Rebuilding a Burned Bridge

Rebuilding a Burned Bridge

Never burn your bridges. That’s sage advice whether you’re leaving an employer to take a new job or whether you’re putting a client/advisory relationship on hold. You never know when you may need each other again or where your paths might cross.

LeBron James, arguably the greatest player to suit up in a basketball uniform in the past ten years, is returning to Cleveland – and not because the Republicans chose Cleveland as its site for the 2016 presidential nominating convention.

LeBron would not have won a single vote in Cleveland in 2010 when he bolted from the Cavaliers, the basketball team that once selected him as their #1 draft pick, for the Miami Heat. But after reversing course last week and announcing his return, he could probably run for mayor and win in a landslide.

His latest move, which rocked the sports world, was not easy for either LeBron or Cavaliers owner, Dan Gilbert. When LeBron first jumped ship, he announced his decision on national television, instead of informing his employer first, and also made an ostentatious show of it. Gilbert responded by lashing out at his star player, labeling him a “traitor,” “disloyal” a “narcissist” and a “quitter.”

When a relationship seemingly ends in rancor, one would assume both sides had burned their bridges and that the rift was irreparable, but appreciation is a tool that can repair a lot of damage.

Gilbert told USA Today that a person shouldn’t be known for the worst thing he’s ever done. He thought long and hard what he would say to LeBron when they met to negotiate his return. Gilbert told LeBron they had five good years and one bad night. After 15 minutes of chatter, he said: “Is that enough about the past? And we started talking about the future.”

LeBron responded in kind: “My relationship with Northeast Ohio is bigger than basketball. I didn’t realize that four years ago. I do now.”

To me, those words were the key to the reconciliation.

It is not unusual for a worker to leave a position for what looks like greener pastures. Sometimes the grass really is greener on the other side of the street. In LeBron’s case, he won two championships in Miami, so he certainly made the most of his move, but when he felt it was time to come back home, he knew he had to win back the hearts of Cleveland fans, and his former employer. He succeeded, like the champion he is, in one pithy sentence that showed how much he appreciated, in retrospect, what he left behind.

“Appreciation has the most positive effect on workplace culture when both coworkers and supervisors offer it,” says Dr. Paul White, co-author of The 5 Languages of Appreciation in the Workplace.

Managers often tell Dr. White: “I know I need to communicate appreciation and recognition to my employees, but sometimes it seems like a black hole. It’s never enough.”

To help them strike the proper balance, and to instill a culture of appreciation in a company, Dr. White has devised some basic tips:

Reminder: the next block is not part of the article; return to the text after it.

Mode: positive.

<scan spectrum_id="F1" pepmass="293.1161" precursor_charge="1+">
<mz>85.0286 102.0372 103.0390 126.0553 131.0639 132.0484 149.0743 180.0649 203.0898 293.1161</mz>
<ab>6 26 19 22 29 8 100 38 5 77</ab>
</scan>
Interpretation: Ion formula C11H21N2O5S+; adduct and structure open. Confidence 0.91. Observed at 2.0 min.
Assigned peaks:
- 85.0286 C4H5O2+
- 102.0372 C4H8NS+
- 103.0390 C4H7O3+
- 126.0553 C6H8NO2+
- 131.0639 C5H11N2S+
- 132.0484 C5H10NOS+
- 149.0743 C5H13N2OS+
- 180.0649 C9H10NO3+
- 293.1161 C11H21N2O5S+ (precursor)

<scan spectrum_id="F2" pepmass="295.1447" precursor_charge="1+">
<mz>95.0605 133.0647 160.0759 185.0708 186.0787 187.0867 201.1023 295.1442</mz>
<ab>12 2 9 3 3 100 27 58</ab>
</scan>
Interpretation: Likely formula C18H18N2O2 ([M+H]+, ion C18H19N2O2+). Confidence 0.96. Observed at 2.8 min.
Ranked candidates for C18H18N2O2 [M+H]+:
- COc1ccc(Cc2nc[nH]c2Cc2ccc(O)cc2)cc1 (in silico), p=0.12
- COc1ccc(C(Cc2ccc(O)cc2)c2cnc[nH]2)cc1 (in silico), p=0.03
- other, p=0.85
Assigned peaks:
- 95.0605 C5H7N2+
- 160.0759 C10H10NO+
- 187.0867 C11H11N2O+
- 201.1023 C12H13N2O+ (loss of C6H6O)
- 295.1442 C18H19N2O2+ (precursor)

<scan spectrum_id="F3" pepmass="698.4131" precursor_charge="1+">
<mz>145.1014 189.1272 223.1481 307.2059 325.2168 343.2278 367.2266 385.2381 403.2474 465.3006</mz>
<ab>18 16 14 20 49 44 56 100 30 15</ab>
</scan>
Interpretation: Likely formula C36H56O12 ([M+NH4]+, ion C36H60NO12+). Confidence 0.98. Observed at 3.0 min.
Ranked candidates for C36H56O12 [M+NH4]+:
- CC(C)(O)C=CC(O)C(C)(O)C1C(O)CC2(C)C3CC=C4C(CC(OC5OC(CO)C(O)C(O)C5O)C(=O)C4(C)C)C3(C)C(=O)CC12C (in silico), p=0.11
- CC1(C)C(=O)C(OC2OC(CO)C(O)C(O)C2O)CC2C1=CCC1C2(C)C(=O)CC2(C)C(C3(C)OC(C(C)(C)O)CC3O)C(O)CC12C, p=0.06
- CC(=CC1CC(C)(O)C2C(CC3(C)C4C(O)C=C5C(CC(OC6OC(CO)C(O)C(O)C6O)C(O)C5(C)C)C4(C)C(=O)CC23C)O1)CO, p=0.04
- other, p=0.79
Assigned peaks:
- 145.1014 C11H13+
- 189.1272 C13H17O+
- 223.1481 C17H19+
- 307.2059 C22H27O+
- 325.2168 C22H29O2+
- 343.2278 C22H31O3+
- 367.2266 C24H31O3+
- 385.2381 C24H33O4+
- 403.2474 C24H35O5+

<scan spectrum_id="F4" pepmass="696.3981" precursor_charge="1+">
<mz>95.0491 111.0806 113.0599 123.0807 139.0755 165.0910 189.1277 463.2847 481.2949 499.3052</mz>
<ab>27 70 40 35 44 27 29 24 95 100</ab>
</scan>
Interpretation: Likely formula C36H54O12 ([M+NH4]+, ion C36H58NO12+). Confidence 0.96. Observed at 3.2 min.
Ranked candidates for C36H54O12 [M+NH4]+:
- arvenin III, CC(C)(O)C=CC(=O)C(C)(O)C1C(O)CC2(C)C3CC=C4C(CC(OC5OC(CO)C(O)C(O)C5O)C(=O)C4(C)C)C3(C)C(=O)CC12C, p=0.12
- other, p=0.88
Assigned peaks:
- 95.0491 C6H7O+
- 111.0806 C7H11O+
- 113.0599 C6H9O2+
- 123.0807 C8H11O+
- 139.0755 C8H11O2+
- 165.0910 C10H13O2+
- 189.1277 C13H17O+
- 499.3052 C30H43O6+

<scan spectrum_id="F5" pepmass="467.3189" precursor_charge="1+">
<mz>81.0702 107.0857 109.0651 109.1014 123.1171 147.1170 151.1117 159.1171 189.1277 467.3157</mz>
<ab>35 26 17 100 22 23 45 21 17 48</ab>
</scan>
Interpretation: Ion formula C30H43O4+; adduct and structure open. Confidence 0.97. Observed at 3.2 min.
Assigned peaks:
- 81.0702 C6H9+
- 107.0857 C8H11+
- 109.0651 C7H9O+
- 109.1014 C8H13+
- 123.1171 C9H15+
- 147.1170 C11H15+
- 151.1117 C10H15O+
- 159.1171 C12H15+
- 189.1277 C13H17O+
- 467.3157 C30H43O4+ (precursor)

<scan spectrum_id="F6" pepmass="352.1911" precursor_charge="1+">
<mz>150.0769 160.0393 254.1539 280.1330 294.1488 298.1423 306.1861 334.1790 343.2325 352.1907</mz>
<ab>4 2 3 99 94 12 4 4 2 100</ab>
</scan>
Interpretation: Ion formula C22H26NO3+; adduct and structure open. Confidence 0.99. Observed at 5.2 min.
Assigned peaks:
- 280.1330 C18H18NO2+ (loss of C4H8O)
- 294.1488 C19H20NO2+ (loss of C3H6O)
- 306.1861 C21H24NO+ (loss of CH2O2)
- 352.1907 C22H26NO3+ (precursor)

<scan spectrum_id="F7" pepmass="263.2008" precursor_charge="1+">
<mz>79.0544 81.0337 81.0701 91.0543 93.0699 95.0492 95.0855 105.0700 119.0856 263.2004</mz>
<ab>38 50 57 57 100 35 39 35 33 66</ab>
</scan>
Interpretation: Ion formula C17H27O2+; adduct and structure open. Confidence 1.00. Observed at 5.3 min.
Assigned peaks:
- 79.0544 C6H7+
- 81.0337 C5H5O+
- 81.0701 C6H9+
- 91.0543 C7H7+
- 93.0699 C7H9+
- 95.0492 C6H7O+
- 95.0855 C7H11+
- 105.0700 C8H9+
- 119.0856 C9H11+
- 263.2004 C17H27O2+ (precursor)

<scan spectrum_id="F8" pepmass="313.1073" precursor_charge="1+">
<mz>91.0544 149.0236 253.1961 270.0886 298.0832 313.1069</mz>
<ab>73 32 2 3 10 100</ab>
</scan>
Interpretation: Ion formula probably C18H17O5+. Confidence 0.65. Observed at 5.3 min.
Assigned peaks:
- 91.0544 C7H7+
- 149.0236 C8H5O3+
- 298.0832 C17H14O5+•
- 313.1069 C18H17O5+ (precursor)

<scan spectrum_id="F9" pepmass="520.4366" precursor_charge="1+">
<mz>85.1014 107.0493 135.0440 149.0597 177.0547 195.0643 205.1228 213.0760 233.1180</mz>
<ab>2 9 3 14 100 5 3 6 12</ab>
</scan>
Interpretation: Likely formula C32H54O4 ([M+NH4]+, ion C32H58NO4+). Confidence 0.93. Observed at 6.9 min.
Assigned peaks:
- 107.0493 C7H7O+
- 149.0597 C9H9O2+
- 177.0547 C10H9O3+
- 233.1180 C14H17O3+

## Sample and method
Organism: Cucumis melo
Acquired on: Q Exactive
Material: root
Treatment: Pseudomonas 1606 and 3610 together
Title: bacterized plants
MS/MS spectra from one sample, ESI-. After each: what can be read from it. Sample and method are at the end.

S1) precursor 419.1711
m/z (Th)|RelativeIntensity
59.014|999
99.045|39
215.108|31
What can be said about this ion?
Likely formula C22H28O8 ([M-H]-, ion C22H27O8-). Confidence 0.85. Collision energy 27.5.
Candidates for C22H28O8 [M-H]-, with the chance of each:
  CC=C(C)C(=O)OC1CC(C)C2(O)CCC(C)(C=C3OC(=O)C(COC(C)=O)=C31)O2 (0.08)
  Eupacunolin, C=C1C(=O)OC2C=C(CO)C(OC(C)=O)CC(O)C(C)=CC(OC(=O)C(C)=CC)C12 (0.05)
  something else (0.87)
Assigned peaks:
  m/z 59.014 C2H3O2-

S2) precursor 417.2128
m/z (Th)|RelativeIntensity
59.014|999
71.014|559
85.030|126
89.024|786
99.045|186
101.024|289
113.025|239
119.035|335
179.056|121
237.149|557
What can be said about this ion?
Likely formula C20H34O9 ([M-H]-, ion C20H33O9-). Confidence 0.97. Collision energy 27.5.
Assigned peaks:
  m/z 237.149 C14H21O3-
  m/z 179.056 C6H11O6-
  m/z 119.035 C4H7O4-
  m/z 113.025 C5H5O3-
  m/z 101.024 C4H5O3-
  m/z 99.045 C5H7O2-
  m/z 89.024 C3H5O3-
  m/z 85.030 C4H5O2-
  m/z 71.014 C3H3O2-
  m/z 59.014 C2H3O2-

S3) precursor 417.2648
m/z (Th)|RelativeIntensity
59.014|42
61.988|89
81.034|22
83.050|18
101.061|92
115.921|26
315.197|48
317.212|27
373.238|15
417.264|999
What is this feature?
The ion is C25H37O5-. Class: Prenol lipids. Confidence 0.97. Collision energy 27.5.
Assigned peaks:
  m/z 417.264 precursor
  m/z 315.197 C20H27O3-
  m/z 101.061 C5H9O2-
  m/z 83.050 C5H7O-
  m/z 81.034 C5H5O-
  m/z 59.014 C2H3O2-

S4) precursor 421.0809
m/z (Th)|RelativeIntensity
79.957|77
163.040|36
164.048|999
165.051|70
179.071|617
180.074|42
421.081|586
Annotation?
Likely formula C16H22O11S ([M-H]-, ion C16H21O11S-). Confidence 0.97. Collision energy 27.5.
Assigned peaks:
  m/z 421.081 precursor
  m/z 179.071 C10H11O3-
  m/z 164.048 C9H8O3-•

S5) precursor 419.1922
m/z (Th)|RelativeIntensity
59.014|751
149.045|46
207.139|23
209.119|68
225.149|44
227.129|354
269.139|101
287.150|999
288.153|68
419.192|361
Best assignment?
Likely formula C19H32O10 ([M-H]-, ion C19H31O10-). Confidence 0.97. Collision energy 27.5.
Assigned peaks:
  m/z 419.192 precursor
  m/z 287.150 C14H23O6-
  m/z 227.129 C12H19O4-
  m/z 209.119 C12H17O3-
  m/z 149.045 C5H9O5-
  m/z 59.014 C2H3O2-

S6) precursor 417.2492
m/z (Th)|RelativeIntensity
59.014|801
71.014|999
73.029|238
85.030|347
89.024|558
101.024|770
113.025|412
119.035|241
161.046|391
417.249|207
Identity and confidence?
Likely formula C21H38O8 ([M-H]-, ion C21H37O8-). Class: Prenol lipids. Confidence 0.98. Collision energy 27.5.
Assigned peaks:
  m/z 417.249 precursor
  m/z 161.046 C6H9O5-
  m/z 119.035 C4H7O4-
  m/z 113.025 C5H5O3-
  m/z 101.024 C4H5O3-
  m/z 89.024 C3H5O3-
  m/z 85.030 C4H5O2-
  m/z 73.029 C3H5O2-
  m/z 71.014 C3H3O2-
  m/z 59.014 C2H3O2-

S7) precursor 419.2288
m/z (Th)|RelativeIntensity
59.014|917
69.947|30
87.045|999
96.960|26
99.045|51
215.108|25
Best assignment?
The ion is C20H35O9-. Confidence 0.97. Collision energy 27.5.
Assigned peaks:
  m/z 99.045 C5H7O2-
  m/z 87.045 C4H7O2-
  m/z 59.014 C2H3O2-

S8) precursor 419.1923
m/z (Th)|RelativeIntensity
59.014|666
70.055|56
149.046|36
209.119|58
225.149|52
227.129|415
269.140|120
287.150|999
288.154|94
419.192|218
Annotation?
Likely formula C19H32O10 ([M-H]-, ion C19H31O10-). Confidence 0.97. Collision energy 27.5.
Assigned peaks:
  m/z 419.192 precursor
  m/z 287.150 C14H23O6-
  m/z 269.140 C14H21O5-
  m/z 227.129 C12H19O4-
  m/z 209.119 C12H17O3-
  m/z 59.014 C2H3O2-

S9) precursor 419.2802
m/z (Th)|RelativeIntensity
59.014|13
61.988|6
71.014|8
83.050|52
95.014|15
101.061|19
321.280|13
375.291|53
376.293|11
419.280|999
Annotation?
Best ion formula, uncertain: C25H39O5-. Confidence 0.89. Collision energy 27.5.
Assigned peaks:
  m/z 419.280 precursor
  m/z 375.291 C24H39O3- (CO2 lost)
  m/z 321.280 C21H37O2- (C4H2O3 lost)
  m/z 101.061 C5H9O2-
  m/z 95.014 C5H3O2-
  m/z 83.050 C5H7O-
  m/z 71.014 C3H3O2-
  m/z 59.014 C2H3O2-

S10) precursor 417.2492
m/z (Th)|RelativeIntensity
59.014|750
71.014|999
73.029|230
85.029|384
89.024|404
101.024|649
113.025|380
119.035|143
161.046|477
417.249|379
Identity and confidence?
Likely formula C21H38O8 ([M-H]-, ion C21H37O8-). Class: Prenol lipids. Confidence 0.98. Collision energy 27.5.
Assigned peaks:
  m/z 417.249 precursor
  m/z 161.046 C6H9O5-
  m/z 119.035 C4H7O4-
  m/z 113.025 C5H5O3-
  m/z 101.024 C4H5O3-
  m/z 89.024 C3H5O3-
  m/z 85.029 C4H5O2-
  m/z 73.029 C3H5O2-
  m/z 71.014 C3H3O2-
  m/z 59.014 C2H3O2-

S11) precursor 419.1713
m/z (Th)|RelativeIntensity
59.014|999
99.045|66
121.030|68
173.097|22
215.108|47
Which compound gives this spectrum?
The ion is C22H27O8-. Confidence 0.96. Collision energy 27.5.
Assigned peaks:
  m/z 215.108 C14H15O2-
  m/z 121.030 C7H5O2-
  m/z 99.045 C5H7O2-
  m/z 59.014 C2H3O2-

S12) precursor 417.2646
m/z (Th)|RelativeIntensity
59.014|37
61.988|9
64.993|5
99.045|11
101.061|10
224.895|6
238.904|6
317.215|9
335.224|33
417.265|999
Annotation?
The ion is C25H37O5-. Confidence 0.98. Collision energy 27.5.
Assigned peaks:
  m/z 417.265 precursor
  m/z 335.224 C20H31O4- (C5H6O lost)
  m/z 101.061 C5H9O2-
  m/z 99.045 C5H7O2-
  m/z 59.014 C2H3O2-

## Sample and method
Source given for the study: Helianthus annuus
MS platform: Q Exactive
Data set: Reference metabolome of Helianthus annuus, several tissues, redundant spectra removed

• Appreciation is communicated through language and actions important to the recipient
Sometimes appreciation can be shown through words of affirmation like a compliment; an act of service like bringing someone a cup of coffee; by spending quality time, like stopping by a team member’s office once a day and even letting them vent occasionally, or through a physical touch like a handshake or a “high-five,” where appropriate.

• Appreciation is personal and individualized
When showing appreciation, use the person’s name, and be specific. Tell them what you appreciated, such as how they always meet their deadlines, or treat customers like family. Explain why their action was important to you and thereby helped the business grow.

• Appreciation must feel authentic
Here, there’s no magic bullet, says Dr. White. It comes down to a person’s assessment of your sincerity and consistency, but the best course is to repeatedly express appreciation in terms of the specific actions and character qualities that you value.

By the way, it’s lonely at the top, so the boss, who takes all of the risks of the business on his shoulders and pays the salaries on time also enjoys a word of appreciation, whether it’s a hearty congratulations for landing a new client, or by fostering an individual’s professional growth and advancement.

Colleagues, even from different departments, can habituate themselves to praising each other. The custodian who empties the trash can and cleans up coffee spills deserves a kind word, and administrative personnel can show appreciation to their supervisors who train them for a new task, or help them to troubleshoot.

Appreciation isn’t a one-way street. It’s not even a two-way street. It’s a multi-lane highway and the more you get used to traveling it, the more you will feel like you’re on cruise control.

This Week’s Bottom Line Action Step: Relationships can always be repaired – through genuine recognition and appreciation.

Yitzchok Saftlas

Yitzchok Saftlas is the CEO of Bottom Line Marketing Group, a premier marketing agency recognized for its goal-oriented branding, sales, and recruitment and fundraising techniques. Serving corporate, non-profit and political clientele, Bottom Line's notable clients include: Beth Medrash Govoha, Dirshu and TeachNYS. He can be reached at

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